why should I consider it?
From Ethan “College Essay Guy” Sawyer
Demonstrated interest is what many colleges and universities use to track
a) how much you (prospective student) like their school and, more importantly
b) how likely you are to enroll if the school admits you. This is important because, for many schools, it is a factor they consider when deciding whether or not to admit you.
Why do schools want to know which students are likely to enroll?
- Schools have a target enrollment number, which means that each year they want a certain number of students to enroll,
- Schools want to protect their "yield," or the percentage of students who decide to enroll at a particular college or university after being accepted. This is partially because these statistics factor into university rankings
- Interaction and inquiry card submission (or scan) at a college fair
- Campus visit during junior year or summer after junior year
- Early application
- Supplemental essay: showing your particular interest in that college and how you have
- Researched that school specifically
- Speaking with alumni or students who may share information with admissions office
- Campus info session/tour in fall of senior year
- Interview with admission rep/alum
- Second visit to campus in senior year
- Overnight program
- Contacting admissions rep
- Meeting with faculty on campus or by phone
Find the school's most updated "common data set," which is information that the school must publish about their admissions. You can possibly find it here or by Googling "[school's name] common data set."
Once you find the document, look for the section titled "C7" where it lists the "Relative importance of each of the following academic and nonacademic factors in first-time, first year, degree-seeking (freshman) admission decisions." You should find an entry there called "Level of applicant's interest," If the box next to this entry is "Not Considered," then you should not try to demonstrate interest; otherwise, you should consider demonstrating some interest.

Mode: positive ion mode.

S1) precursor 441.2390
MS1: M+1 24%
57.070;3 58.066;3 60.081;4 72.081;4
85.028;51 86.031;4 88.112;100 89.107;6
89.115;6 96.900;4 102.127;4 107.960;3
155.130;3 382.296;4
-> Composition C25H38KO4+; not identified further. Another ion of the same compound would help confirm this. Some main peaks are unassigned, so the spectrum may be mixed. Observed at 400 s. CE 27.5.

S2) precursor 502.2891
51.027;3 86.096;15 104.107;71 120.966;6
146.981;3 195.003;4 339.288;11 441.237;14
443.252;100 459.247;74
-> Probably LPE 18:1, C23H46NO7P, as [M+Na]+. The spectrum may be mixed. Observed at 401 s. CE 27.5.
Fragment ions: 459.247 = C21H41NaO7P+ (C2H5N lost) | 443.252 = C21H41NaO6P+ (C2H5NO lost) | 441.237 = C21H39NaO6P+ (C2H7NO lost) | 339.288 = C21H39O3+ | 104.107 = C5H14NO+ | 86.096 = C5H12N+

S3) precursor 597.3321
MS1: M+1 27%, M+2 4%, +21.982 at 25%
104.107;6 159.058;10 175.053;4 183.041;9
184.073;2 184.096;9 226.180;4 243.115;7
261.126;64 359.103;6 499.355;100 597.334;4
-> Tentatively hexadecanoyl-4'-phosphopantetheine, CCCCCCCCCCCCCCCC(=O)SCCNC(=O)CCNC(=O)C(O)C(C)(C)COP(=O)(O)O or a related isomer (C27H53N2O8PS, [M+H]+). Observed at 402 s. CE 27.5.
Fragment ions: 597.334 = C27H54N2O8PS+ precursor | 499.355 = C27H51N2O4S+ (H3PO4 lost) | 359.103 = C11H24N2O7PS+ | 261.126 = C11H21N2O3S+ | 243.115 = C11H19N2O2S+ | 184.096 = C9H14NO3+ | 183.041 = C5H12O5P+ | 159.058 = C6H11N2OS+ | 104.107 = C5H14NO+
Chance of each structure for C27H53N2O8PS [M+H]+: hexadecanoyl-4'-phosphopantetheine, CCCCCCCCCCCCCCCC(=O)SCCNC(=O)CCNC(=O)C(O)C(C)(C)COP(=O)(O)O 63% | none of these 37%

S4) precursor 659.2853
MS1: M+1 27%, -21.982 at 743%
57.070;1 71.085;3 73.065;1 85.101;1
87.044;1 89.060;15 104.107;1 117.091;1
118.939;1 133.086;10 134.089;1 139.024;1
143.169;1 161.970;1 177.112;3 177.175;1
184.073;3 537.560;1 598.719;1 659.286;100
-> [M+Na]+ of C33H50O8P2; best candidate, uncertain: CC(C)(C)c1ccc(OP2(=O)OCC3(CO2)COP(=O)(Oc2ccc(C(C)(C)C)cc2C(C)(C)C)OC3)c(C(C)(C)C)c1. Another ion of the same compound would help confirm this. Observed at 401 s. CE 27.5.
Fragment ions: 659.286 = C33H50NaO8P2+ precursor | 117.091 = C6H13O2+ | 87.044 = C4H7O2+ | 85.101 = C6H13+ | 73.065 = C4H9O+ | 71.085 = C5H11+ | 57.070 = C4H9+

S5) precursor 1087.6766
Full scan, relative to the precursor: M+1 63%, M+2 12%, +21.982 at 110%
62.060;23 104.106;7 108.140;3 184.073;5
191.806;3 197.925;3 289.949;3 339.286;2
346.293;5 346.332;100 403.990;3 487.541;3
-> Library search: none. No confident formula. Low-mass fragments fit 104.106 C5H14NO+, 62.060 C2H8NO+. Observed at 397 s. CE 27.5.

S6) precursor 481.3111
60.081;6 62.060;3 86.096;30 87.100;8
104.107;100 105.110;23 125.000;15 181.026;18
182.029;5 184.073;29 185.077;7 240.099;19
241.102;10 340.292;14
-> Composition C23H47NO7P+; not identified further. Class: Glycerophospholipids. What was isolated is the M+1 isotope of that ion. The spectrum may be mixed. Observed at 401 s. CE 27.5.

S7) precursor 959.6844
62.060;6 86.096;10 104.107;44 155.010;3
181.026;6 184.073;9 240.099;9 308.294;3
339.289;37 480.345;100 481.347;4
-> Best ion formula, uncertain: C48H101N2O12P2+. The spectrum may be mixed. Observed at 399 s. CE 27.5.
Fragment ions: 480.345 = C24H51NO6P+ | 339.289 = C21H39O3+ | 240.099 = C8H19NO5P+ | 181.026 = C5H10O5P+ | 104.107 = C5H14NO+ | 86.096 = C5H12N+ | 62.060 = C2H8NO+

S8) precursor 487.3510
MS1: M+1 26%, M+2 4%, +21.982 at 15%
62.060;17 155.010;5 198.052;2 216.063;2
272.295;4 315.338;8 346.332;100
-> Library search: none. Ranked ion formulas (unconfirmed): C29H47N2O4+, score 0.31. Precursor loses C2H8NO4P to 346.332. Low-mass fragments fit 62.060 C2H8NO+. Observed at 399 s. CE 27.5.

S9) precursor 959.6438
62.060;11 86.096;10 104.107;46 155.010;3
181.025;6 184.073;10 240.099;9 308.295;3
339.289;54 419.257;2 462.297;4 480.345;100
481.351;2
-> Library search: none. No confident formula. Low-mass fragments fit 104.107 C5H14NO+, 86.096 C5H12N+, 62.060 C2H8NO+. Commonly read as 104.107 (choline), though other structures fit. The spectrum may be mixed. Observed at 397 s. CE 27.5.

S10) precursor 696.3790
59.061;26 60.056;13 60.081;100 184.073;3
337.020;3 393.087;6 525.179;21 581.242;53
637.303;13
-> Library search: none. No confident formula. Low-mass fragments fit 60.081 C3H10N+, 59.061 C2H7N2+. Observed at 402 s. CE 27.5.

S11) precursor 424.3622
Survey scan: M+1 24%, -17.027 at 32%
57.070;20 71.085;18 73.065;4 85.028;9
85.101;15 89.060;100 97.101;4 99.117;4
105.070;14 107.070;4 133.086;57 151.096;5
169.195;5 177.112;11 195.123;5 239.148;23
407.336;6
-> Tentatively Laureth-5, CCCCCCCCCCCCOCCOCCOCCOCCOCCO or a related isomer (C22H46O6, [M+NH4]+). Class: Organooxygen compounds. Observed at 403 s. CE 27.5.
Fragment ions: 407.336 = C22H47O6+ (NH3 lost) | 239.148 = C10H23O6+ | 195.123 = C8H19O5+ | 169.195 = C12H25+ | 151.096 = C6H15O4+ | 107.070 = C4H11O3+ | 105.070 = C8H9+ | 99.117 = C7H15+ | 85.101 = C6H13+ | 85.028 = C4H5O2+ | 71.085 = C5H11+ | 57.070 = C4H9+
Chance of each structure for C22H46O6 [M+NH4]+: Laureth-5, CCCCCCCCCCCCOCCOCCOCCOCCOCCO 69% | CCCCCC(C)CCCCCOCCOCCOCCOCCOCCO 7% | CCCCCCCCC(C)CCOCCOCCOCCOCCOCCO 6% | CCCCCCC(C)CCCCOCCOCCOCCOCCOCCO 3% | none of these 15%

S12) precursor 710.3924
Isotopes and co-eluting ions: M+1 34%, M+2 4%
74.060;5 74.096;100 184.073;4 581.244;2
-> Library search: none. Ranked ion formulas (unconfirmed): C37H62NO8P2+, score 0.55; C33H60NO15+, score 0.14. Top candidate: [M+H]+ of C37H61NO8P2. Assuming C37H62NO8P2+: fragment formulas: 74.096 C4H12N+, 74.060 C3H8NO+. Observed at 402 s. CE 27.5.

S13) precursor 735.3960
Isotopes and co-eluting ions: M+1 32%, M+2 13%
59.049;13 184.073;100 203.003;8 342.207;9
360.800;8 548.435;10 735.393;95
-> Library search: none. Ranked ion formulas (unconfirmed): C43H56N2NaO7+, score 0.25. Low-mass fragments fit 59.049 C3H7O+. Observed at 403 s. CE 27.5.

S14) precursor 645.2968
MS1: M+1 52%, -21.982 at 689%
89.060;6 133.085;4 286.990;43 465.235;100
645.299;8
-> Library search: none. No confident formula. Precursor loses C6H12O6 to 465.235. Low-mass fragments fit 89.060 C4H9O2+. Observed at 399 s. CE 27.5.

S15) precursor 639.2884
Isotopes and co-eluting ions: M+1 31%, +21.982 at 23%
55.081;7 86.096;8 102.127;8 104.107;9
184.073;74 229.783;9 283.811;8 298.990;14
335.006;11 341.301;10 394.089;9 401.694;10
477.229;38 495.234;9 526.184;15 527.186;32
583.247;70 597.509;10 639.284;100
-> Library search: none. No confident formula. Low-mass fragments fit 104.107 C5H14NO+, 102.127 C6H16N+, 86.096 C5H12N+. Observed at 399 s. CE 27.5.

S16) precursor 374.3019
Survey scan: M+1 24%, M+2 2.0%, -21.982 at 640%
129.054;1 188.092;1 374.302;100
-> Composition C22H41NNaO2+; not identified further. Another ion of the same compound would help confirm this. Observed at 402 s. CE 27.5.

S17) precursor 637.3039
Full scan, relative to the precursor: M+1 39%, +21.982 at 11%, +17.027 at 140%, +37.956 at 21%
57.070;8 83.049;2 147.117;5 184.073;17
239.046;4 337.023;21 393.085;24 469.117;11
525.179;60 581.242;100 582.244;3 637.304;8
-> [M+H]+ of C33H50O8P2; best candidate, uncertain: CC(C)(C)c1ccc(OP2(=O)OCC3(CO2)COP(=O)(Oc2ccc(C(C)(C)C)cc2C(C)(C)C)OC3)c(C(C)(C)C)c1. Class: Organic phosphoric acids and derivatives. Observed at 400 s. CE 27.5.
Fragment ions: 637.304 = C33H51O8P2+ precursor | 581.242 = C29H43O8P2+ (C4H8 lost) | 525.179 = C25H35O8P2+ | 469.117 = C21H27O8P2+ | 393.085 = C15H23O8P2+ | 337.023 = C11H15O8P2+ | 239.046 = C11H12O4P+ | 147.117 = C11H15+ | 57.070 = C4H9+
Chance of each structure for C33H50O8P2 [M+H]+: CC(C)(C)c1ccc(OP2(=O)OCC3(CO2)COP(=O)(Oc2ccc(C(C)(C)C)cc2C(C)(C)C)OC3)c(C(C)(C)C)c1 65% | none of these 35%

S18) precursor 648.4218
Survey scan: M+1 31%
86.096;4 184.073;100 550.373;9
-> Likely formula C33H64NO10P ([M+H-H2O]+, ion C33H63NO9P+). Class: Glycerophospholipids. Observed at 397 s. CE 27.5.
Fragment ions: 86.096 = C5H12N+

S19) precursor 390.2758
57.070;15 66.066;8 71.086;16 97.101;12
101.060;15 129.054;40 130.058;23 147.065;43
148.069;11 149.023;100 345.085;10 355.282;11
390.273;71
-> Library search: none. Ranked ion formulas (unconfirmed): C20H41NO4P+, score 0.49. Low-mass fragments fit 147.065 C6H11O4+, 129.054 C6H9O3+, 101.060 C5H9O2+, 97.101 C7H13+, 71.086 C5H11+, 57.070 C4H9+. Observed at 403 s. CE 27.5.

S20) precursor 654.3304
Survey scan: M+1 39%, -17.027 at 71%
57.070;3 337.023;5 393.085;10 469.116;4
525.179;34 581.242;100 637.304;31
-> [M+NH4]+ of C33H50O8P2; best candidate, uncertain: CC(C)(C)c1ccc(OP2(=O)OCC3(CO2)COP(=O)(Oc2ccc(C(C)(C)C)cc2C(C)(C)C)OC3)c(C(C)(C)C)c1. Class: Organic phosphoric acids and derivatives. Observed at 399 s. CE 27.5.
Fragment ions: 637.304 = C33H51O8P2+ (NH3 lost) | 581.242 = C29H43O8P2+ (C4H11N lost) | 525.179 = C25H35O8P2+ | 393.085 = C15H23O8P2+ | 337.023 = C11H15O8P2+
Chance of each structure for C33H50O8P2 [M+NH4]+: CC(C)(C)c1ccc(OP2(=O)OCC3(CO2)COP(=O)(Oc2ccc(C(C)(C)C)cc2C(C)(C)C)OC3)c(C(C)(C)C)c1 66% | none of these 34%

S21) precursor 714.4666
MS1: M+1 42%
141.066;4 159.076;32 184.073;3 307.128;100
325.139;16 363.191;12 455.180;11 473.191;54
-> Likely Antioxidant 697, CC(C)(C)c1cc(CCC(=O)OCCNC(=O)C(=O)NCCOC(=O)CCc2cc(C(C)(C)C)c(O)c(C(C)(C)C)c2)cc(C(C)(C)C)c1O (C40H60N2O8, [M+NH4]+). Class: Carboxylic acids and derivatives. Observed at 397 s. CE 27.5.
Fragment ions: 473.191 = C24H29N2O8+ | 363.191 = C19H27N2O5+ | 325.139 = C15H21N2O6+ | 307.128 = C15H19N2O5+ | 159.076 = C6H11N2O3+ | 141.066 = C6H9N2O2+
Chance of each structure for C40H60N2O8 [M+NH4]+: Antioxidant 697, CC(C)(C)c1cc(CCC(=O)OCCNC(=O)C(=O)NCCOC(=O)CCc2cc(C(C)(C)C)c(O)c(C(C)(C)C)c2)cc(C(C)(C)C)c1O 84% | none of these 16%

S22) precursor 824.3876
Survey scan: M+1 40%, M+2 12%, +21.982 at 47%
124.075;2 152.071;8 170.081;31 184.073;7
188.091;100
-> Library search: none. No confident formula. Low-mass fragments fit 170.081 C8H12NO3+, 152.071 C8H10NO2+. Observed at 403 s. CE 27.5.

How can I demonstrate interest?
- Get on the school's email list. (2 min.) Google the name of the school and fill out an "information request" form.
- Open the emails you receive from a school and click on something in the email. (3-5 min.)
- "Click deep" on the school's website. (15-30 min.) This is our friend Michelle Myers's phrase; It basically means spending some time researching to learn, for example, if the school has a cool program that may be right for you,
- Attend a college fair. (2-3 hrs)
- Contact your regional rep. (10-30 min.) Head to the school's website and look for a page that lists the representative closest to you.
- Follow the school on social media. (5-10 min.) Google to find out what social media platforms the school is on, and follow or like their pages, then maybe even share or re-Tweet something from the school.
- Visit campus. (Time spent depends how far away you live.) Make sure they have got some record you were there by signing up for a tour or meeting with a rep.
- Interview. (1 hr prep • 2-3 hrs driving to and doing actual interview)
- Supplemental essays. (You'll have to write these anyway if you're applying; time will vary.) The big one is the "why this college" essay.
- Apply Early Action or Early Decision. (Takes pre-planning, but no extra work to do beyond actual application.) Applying binding early decision means that you are required to attend the school if admitted, the biggest show of interest you can make.
- Submit your application before the deadline. (No extra time required.) This is especially true for schools that read applications on a rolling basis (in other words: in the order applications are submitted).
- Thank you notes and emails. (10-15 min.) Hello, life skill. Spend a few minutes following up after an interview or college fair meeting with a little, "Thanks for talking with me!" You can even ask a follow up question, if you'd like to keep the conversation going, but don’t overdo this.
- Follow the waitlist instructions. (10 min-2 hrs, depending) If you've been waitlisted by a school, make sure you do whatever they tell you to do—including the optional stuff.